I’ve always dreamed about going to Austin for SXSW. In my 20s, in my 30s, and (gulp) in my 40s. But it never worked out. Whether it was work, spring break, Passover, my birthday (March 19th) or some other conflict, SXSW existed as some mythical event in central Texas that I’d have to continue to read about online.
All that changed last week, as I was fortunate enough to head down to Austin for SXSW to pack a lot of learning and living into three days. I’m a self-professed pop culture/music geek, so after arriving at the convention center, I felt like my head was on a swivel. Where should I go first? Are there really 47 different bands and panels taking place simultaneously? Do I have to eat bbq for every meal?
From what I could tell, it looked like SXSW had collectively taken a slight exhale, as Interactive was shutting down and music was ramping up. So after seeing a few bands at the KCRW showcase and ingesting said BBQ, I settled in for a panel on public relations in the music space. There were bands, publicists, label reps, agency people and college students in attendance – and the challenge was how can bands who are just starting out get press for themselves.
The panel was made up of a reporter and a few writers/music PR people and there was lively debate around the challenges bands face in an extremely crowded space. But for me, the panel also doubled as an introduction to PR 101. How to pitch, how to follow-up, how to be creative, how to not take things personally when a reporter doesn’t respond – it was all discussed. The reporter on the panel mentioned that he gets 250-300 pitches a day, and he barely reads any of them due to time constraints. And the publicists and agency people also mentioned that in this day and age, emails and electronic outreach has turned into white noise. It’s really tough to differentiate yourself in 2016.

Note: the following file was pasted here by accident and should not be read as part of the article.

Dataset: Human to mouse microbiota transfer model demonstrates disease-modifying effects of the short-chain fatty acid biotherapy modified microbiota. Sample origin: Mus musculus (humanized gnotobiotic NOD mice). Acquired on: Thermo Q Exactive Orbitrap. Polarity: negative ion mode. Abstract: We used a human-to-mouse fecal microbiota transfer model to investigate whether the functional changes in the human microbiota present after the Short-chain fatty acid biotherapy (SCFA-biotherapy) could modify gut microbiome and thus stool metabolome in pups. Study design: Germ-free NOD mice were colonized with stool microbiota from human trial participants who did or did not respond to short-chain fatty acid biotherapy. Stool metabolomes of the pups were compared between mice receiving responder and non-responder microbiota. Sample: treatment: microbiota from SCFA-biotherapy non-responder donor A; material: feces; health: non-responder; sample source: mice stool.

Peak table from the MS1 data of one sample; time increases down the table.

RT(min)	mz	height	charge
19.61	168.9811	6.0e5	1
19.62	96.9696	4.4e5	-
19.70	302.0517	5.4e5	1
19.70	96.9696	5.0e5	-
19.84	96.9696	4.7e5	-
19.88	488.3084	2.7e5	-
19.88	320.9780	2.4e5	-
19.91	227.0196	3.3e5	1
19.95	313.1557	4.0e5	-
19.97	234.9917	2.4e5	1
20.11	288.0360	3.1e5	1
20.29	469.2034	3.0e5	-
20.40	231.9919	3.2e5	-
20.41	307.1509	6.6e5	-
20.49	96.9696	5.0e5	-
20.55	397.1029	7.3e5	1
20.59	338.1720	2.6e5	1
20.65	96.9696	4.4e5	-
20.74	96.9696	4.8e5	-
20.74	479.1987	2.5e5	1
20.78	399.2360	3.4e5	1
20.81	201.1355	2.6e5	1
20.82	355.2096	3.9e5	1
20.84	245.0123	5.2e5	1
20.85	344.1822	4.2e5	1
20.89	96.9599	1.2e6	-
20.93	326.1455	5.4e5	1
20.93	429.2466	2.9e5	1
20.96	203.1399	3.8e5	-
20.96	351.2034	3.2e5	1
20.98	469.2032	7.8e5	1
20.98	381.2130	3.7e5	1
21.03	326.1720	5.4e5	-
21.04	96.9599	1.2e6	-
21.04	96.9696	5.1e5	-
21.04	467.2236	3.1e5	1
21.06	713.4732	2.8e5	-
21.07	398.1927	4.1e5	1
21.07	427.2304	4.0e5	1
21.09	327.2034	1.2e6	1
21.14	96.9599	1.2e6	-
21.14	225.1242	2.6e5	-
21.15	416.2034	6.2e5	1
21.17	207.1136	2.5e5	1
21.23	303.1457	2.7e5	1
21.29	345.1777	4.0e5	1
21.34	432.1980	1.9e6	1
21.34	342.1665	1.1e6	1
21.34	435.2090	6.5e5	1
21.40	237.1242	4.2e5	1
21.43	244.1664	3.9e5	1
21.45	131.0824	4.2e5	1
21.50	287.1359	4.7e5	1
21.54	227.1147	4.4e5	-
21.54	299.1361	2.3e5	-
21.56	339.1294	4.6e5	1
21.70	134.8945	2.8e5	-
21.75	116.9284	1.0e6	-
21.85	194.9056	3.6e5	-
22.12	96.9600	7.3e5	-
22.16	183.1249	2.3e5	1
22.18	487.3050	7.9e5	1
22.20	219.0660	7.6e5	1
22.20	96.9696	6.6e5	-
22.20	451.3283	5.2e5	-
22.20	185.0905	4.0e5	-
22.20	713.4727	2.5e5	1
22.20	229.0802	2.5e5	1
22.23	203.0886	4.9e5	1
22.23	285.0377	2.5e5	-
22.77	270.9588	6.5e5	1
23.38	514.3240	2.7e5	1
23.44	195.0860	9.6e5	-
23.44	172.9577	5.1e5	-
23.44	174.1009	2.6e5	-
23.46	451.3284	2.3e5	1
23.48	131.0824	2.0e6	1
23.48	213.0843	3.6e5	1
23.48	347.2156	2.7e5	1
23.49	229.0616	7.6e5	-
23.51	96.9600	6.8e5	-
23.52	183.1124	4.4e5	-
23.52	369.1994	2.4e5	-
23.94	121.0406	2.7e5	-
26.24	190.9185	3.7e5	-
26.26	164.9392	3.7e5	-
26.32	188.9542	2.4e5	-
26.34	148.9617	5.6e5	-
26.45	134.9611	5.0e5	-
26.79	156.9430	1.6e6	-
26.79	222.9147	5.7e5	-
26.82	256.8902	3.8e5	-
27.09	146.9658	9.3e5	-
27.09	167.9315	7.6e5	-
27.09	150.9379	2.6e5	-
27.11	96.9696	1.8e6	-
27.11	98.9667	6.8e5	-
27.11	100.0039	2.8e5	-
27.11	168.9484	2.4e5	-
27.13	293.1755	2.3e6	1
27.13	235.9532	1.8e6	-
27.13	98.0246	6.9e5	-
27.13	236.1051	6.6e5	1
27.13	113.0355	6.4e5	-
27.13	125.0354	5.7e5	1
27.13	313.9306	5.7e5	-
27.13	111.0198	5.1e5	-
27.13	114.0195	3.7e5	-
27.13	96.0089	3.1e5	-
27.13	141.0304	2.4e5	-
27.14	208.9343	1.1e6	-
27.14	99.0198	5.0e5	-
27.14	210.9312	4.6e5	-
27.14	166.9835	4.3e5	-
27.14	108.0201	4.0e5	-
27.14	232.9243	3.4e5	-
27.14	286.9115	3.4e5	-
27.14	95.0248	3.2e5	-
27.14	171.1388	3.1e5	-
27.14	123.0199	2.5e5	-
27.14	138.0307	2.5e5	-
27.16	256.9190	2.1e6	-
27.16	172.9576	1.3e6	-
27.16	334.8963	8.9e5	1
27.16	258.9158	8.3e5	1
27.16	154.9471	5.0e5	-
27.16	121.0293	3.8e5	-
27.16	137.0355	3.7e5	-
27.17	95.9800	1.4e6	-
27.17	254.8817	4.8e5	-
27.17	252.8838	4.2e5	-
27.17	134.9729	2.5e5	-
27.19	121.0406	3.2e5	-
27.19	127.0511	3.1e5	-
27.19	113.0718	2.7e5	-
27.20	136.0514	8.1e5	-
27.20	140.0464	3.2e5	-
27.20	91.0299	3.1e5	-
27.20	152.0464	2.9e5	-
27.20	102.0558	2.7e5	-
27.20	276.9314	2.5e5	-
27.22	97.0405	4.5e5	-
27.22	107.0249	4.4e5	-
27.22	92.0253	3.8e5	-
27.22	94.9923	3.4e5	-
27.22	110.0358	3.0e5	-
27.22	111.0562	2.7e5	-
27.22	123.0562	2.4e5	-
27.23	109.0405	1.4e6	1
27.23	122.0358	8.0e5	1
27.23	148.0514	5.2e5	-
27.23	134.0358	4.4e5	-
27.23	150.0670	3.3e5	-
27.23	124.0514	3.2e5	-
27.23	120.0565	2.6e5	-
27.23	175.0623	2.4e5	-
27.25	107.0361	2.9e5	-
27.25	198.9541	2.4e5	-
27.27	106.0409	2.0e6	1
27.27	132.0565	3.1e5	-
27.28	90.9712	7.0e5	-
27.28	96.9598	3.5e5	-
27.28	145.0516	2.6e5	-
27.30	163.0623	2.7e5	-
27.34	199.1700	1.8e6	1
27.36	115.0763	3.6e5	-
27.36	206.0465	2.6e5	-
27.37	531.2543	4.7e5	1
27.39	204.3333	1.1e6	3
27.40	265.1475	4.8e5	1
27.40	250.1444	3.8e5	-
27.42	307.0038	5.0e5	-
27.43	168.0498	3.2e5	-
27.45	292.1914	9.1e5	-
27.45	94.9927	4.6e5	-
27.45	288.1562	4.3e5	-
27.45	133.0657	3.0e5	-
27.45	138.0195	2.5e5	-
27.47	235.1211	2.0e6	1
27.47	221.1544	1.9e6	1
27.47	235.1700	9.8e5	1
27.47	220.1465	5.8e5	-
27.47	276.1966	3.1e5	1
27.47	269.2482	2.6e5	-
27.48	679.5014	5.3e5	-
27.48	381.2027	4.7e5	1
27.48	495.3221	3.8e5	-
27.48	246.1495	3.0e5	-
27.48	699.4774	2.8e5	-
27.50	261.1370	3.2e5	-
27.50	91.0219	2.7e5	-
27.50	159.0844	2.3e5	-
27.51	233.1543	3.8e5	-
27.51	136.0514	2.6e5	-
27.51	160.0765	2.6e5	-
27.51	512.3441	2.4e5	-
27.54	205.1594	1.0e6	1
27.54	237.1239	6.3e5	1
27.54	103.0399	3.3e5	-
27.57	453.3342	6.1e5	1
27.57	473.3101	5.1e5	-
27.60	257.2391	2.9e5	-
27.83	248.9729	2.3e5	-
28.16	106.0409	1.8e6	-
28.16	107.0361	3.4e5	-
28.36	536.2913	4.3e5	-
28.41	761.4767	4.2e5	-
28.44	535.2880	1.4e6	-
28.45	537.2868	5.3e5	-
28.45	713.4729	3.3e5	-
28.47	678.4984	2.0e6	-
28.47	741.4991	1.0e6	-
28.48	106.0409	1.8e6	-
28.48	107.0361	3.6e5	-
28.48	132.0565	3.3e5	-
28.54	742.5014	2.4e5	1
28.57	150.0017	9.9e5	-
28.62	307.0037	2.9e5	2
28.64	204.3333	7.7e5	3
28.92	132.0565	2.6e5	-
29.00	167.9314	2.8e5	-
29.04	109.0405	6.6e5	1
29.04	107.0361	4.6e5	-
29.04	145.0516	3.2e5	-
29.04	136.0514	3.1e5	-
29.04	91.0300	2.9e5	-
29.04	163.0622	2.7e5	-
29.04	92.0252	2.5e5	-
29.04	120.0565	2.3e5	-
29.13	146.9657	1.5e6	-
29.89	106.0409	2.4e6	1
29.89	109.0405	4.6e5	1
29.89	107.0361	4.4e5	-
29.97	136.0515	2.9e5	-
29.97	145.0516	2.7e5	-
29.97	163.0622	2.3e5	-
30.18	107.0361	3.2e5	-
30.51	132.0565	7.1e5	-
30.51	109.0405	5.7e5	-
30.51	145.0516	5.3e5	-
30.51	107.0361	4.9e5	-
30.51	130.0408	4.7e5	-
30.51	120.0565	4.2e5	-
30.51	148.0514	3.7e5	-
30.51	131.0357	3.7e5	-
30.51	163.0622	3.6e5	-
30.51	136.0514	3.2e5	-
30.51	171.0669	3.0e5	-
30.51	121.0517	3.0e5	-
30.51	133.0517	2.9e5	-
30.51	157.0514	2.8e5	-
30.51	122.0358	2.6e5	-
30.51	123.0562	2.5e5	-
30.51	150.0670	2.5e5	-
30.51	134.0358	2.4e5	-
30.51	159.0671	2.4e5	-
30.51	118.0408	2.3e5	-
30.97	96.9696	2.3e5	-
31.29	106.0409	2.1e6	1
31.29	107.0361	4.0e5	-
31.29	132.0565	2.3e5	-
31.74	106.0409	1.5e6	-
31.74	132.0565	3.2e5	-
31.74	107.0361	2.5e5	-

So what was the solution? For me, it felt like I was hopping into a time machine and going back to the start of my career. Creative mailers. Press kits. Something that will catch a reporter’s attention. One person on the panel told a story about sending a reporter a t-shirt with a pitch note written in lipstick. I chuckled to myself. Everything that was deemed ineffective since you can now reach reporters via email or twitter was now back in vogue. Back in the day, we used to rack our brains on how to come up with a fun mailer to differentiate our client from the standard press kits – about 15 years ago I even helped produce a talking press kit!
Things become clichés because they are true. What echoed in my mind throughout most of this panel was “everything that’s old is new again.” And in media relations, it seems to be true. There really is so much static and white noise – not just in the music industry, but in all media. Obviously, news carries the story, but if you’re in the consumer space, you do need to revert to some tried and true tactics that PR professionals from the 80s and 90s used to help their clients.
It was refreshing to see the panel (which was made up of younger people) acknowledge that media relations as it stands today is hard – it’s hard because our attention spans have shortened, outlets continue to scale back and content becomes news. But there is still a place for creativity; smart, targeted media relations and sending a reporter a pitch that requires a little elbow grease and effort.
I look forward to returning to SXSW now that I am no longer a rookie. I was fortunate enough to meets some great people, make some great connections and enjoy all that Austin had to offer (a special shout out to the breakfast tacos at Tacodeli!).